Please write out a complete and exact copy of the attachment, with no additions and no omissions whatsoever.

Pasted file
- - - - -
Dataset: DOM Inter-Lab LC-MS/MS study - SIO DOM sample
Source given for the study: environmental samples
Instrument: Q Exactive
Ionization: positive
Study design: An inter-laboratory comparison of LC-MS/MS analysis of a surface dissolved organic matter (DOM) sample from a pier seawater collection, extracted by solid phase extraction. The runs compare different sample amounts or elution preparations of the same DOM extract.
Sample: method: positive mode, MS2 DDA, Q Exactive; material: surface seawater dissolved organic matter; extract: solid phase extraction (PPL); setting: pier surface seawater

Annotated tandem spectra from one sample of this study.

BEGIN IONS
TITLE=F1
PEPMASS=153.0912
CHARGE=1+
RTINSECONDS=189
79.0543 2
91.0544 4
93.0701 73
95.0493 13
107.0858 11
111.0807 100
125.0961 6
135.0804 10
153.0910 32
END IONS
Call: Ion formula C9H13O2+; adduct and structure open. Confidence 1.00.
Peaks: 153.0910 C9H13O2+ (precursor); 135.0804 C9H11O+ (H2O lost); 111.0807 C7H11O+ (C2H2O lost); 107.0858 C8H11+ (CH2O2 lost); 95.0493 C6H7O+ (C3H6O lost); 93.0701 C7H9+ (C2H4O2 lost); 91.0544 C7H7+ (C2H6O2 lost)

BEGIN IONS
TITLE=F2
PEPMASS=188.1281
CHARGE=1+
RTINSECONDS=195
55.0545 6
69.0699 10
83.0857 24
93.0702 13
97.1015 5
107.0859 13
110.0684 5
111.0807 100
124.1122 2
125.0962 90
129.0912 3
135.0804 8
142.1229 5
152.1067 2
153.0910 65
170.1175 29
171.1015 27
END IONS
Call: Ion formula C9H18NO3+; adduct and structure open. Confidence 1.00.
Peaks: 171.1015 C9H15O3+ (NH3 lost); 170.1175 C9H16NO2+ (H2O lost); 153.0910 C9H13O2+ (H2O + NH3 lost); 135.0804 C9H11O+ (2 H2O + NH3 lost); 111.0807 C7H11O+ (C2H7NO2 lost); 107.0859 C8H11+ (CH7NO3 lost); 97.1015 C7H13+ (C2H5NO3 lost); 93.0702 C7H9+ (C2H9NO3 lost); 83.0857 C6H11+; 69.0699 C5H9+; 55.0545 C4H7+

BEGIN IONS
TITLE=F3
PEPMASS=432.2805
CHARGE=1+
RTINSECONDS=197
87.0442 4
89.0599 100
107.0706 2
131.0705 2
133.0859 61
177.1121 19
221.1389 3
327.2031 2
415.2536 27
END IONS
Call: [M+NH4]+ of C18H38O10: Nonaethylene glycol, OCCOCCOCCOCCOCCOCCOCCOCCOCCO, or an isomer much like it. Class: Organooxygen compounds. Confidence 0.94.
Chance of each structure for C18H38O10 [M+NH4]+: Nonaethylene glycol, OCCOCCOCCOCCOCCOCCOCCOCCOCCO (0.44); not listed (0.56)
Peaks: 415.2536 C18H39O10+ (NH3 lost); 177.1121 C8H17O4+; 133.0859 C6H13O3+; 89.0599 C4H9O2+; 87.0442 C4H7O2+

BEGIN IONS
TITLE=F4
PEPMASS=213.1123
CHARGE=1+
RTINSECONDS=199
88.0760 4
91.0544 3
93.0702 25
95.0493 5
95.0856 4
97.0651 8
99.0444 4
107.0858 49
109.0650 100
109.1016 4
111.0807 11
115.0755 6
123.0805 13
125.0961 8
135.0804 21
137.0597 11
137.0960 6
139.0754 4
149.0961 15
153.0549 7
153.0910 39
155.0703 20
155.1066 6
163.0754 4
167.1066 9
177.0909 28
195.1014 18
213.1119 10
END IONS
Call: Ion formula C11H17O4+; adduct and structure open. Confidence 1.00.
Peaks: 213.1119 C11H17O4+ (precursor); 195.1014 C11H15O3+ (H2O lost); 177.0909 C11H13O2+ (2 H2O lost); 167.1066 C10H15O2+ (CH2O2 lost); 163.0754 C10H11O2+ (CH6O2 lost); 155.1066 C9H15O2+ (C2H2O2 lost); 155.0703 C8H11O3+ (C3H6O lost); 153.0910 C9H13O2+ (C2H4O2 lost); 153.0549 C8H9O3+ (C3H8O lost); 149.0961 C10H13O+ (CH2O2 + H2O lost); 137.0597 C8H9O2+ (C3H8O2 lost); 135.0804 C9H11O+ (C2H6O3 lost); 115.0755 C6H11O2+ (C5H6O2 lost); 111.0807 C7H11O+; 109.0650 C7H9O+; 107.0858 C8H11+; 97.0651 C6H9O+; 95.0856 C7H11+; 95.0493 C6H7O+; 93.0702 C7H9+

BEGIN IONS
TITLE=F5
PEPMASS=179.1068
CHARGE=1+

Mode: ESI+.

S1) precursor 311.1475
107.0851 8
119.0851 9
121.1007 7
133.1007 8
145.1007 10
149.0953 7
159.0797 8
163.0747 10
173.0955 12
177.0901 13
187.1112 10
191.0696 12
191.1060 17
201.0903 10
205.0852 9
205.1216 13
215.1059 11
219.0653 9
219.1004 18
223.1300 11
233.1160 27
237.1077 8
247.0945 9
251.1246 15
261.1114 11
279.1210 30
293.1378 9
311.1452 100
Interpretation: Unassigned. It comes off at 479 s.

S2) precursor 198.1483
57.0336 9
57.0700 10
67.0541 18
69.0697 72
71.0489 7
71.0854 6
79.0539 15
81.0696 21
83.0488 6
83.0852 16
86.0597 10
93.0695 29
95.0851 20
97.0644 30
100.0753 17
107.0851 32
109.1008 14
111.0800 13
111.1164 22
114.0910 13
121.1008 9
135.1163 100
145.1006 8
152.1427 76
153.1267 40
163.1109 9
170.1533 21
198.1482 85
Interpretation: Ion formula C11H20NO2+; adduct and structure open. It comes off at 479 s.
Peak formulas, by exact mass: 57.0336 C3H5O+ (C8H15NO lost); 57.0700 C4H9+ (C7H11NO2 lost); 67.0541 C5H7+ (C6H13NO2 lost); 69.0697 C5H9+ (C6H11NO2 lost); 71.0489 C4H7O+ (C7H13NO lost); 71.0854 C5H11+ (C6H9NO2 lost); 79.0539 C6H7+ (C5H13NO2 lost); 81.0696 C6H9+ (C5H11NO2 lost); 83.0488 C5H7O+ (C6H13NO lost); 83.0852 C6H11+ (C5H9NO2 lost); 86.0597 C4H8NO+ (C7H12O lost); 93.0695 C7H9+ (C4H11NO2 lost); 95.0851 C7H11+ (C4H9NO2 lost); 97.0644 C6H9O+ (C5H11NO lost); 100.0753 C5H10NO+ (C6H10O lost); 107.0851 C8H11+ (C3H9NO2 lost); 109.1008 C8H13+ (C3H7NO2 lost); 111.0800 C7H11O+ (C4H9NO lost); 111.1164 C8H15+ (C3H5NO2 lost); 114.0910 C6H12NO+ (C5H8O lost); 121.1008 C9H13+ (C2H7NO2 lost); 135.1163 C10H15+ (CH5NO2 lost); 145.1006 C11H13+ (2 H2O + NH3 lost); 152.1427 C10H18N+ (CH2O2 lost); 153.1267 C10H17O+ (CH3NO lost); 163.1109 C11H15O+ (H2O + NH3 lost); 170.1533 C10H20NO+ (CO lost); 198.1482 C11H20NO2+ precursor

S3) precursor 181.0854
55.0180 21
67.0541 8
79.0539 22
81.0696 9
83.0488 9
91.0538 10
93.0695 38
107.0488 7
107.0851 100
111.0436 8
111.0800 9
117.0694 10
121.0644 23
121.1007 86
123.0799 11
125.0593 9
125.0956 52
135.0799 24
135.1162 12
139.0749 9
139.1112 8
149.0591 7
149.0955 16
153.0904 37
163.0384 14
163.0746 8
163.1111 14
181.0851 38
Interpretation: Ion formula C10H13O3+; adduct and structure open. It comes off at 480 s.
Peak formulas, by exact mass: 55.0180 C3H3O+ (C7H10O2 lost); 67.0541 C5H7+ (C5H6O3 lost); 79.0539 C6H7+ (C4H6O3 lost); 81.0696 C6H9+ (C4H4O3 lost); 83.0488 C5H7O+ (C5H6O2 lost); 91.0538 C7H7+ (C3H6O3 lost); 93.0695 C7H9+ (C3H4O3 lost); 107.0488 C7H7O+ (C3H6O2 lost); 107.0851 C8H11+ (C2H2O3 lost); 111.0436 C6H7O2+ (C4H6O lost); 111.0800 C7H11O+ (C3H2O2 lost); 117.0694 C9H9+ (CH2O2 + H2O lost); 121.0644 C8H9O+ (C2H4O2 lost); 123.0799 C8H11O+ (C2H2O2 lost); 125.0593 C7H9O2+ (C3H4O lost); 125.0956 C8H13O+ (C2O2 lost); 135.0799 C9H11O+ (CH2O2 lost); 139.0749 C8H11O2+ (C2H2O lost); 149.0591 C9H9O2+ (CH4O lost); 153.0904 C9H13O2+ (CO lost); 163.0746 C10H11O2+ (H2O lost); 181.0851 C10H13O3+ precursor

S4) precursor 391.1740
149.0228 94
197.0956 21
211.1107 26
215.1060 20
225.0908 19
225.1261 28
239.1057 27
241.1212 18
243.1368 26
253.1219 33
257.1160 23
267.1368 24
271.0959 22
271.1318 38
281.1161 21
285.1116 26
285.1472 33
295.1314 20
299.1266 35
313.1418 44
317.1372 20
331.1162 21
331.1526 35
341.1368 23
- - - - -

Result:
Dataset: DOM Inter-Lab LC-MS/MS study - SIO DOM sample
Source given for the study: environmental samples
Instrument: Q Exactive
Ionization: positive
Study design: An inter-laboratory comparison of LC-MS/MS analysis of a surface dissolved organic matter (DOM) sample from a pier seawater collection, extracted by solid phase extraction. The runs compare different sample amounts or elution preparations of the same DOM extract.
Sample: method: positive mode, MS2 DDA, Q Exactive; material: surface seawater dissolved organic matter; extract: solid phase extraction (PPL); setting: pier surface seawater

Annotated tandem spectra from one sample of this study.

BEGIN IONS
TITLE=F1
PEPMASS=153.0912
CHARGE=1+
RTINSECONDS=189
79.0543 2
91.0544 4
93.0701 73
95.0493 13
107.0858 11
111.0807 100
125.0961 6
135.0804 10
153.0910 32
END IONS
Call: Ion formula C9H13O2+; adduct and structure open. Confidence 1.00.
Peaks: 153.0910 C9H13O2+ (precursor); 135.0804 C9H11O+ (H2O lost); 111.0807 C7H11O+ (C2H2O lost); 107.0858 C8H11+ (CH2O2 lost); 95.0493 C6H7O+ (C3H6O lost); 93.0701 C7H9+ (C2H4O2 lost); 91.0544 C7H7+ (C2H6O2 lost)

BEGIN IONS
TITLE=F2
PEPMASS=188.1281
CHARGE=1+
RTINSECONDS=195
55.0545 6
69.0699 10
83.0857 24
93.0702 13
97.1015 5
107.0859 13
110.0684 5
111.0807 100
124.1122 2
125.0962 90
129.0912 3
135.0804 8
142.1229 5
152.1067 2
153.0910 65
170.1175 29
171.1015 27
END IONS
Call: Ion formula C9H18NO3+; adduct and structure open. Confidence 1.00.
Peaks: 171.1015 C9H15O3+ (NH3 lost); 170.1175 C9H16NO2+ (H2O lost); 153.0910 C9H13O2+ (H2O + NH3 lost); 135.0804 C9H11O+ (2 H2O + NH3 lost); 111.0807 C7H11O+ (C2H7NO2 lost); 107.0859 C8H11+ (CH7NO3 lost); 97.1015 C7H13+ (C2H5NO3 lost); 93.0702 C7H9+ (C2H9NO3 lost); 83.0857 C6H11+; 69.0699 C5H9+; 55.0545 C4H7+

BEGIN IONS
TITLE=F3
PEPMASS=432.2805
CHARGE=1+
RTINSECONDS=197
87.0442 4
89.0599 100
107.0706 2
131.0705 2
133.0859 61
177.1121 19
221.1389 3
327.2031 2
415.2536 27
END IONS
Call: [M+NH4]+ of C18H38O10: Nonaethylene glycol, OCCOCCOCCOCCOCCOCCOCCOCCOCCO, or an isomer much like it. Class: Organooxygen compounds. Confidence 0.94.
Chance of each structure for C18H38O10 [M+NH4]+: Nonaethylene glycol, OCCOCCOCCOCCOCCOCCOCCOCCOCCO (0.44); not listed (0.56)
Peaks: 415.2536 C18H39O10+ (NH3 lost); 177.1121 C8H17O4+; 133.0859 C6H13O3+; 89.0599 C4H9O2+; 87.0442 C4H7O2+

BEGIN IONS
TITLE=F4
PEPMASS=213.1123
CHARGE=1+
RTINSECONDS=199
88.0760 4
91.0544 3
93.0702 25
95.0493 5
95.0856 4
97.0651 8
99.0444 4
107.0858 49
109.0650 100
109.1016 4
111.0807 11
115.0755 6
123.0805 13
125.0961 8
135.0804 21
137.0597 11
137.0960 6
139.0754 4
149.0961 15
153.0549 7
153.0910 39
155.0703 20
155.1066 6
163.0754 4
167.1066 9
177.0909 28
195.1014 18
213.1119 10
END IONS
Call: Ion formula C11H17O4+; adduct and structure open. Confidence 1.00.
Peaks: 213.1119 C11H17O4+ (precursor); 195.1014 C11H15O3+ (H2O lost); 177.0909 C11H13O2+ (2 H2O lost); 167.1066 C10H15O2+ (CH2O2 lost); 163.0754 C10H11O2+ (CH6O2 lost); 155.1066 C9H15O2+ (C2H2O2 lost); 155.0703 C8H11O3+ (C3H6O lost); 153.0910 C9H13O2+ (C2H4O2 lost); 153.0549 C8H9O3+ (C3H8O lost); 149.0961 C10H13O+ (CH2O2 + H2O lost); 137.0597 C8H9O2+ (C3H8O2 lost); 135.0804 C9H11O+ (C2H6O3 lost); 115.0755 C6H11O2+ (C5H6O2 lost); 111.0807 C7H11O+; 109.0650 C7H9O+; 107.0858 C8H11+; 97.0651 C6H9O+; 95.0856 C7H11+; 95.0493 C6H7O+; 93.0702 C7H9+

BEGIN IONS
TITLE=F5
PEPMASS=179.1068
CHARGE=1+

Mode: ESI+.

S1) precursor 311.1475
107.0851 8
119.0851 9
121.1007 7
133.1007 8
145.1007 10
149.0953 7
159.0797 8
163.0747 10
173.0955 12
177.0901 13
187.1112 10
191.0696 12
191.1060 17
201.0903 10
205.0852 9
205.1216 13
215.1059 11
219.0653 9
219.1004 18
223.1300 11
233.1160 27
237.1077 8
247.0945 9
251.1246 15
261.1114 11
279.1210 30
293.1378 9
311.1452 100
Interpretation: Unassigned. It comes off at 479 s.

S2) precursor 198.1483
57.0336 9
57.0700 10
67.0541 18
69.0697 72
71.0489 7
71.0854 6
79.0539 15
81.0696 21
83.0488 6
83.0852 16
86.0597 10
93.0695 29
95.0851 20
97.0644 30
100.0753 17
107.0851 32
109.1008 14
111.0800 13
111.1164 22
114.0910 13
121.1008 9
135.1163 100
145.1006 8
152.1427 76
153.1267 40
163.1109 9
170.1533 21
198.1482 85
Interpretation: Ion formula C11H20NO2+; adduct and structure open. It comes off at 479 s.
Peak formulas, by exact mass: 57.0336 C3H5O+ (C8H15NO lost); 57.0700 C4H9+ (C7H11NO2 lost); 67.0541 C5H7+ (C6H13NO2 lost); 69.0697 C5H9+ (C6H11NO2 lost); 71.0489 C4H7O+ (C7H13NO lost); 71.0854 C5H11+ (C6H9NO2 lost); 79.0539 C6H7+ (C5H13NO2 lost); 81.0696 C6H9+ (C5H11NO2 lost); 83.0488 C5H7O+ (C6H13NO lost); 83.0852 C6H11+ (C5H9NO2 lost); 86.0597 C4H8NO+ (C7H12O lost); 93.0695 C7H9+ (C4H11NO2 lost); 95.0851 C7H11+ (C4H9NO2 lost); 97.0644 C6H9O+ (C5H11NO lost); 100.0753 C5H10NO+ (C6H10O lost); 107.0851 C8H11+ (C3H9NO2 lost); 109.1008 C8H13+ (C3H7NO2 lost); 111.0800 C7H11O+ (C4H9NO lost); 111.1164 C8H15+ (C3H5NO2 lost); 114.0910 C6H12NO+ (C5H8O lost); 121.1008 C9H13+ (C2H7NO2 lost); 135.1163 C10H15+ (CH5NO2 lost); 145.1006 C11H13+ (2 H2O + NH3 lost); 152.1427 C10H18N+ (CH2O2 lost); 153.1267 C10H17O+ (CH3NO lost); 163.1109 C11H15O+ (H2O + NH3 lost); 170.1533 C10H20NO+ (CO lost); 198.1482 C11H20NO2+ precursor

S3) precursor 181.0854
55.0180 21
67.0541 8
79.0539 22
81.0696 9
83.0488 9
91.0538 10
93.0695 38
107.0488 7
107.0851 100
111.0436 8
111.0800 9
117.0694 10
121.0644 23
121.1007 86
123.0799 11
125.0593 9
125.0956 52
135.0799 24
135.1162 12
139.0749 9
139.1112 8
149.0591 7
149.0955 16
153.0904 37
163.0384 14
163.0746 8
163.1111 14
181.0851 38
Interpretation: Ion formula C10H13O3+; adduct and structure open. It comes off at 480 s.
Peak formulas, by exact mass: 55.0180 C3H3O+ (C7H10O2 lost); 67.0541 C5H7+ (C5H6O3 lost); 79.0539 C6H7+ (C4H6O3 lost); 81.0696 C6H9+ (C4H4O3 lost); 83.0488 C5H7O+ (C5H6O2 lost); 91.0538 C7H7+ (C3H6O3 lost); 93.0695 C7H9+ (C3H4O3 lost); 107.0488 C7H7O+ (C3H6O2 lost); 107.0851 C8H11+ (C2H2O3 lost); 111.0436 C6H7O2+ (C4H6O lost); 111.0800 C7H11O+ (C3H2O2 lost); 117.0694 C9H9+ (CH2O2 + H2O lost); 121.0644 C8H9O+ (C2H4O2 lost); 123.0799 C8H11O+ (C2H2O2 lost); 125.0593 C7H9O2+ (C3H4O lost); 125.0956 C8H13O+ (C2O2 lost); 135.0799 C9H11O+ (CH2O2 lost); 139.0749 C8H11O2+ (C2H2O lost); 149.0591 C9H9O2+ (CH4O lost); 153.0904 C9H13O2+ (CO lost); 163.0746 C10H11O2+ (H2O lost); 181.0851 C10H13O3+ precursor

S4) precursor 391.1740
149.0228 94
197.0956 21
211.1107 26
215.1060 20
225.0908 19
225.1261 28
239.1057 27
241.1212 18
243.1368 26
253.1219 33
257.1160 23
267.1368 24
271.0959 22
271.1318 38
281.1161 21
285.1116 26
285.1472 33
295.1314 20
299.1266 35
313.1418 44
317.1372 20
331.1162 21
331.1526 35
341.1368 23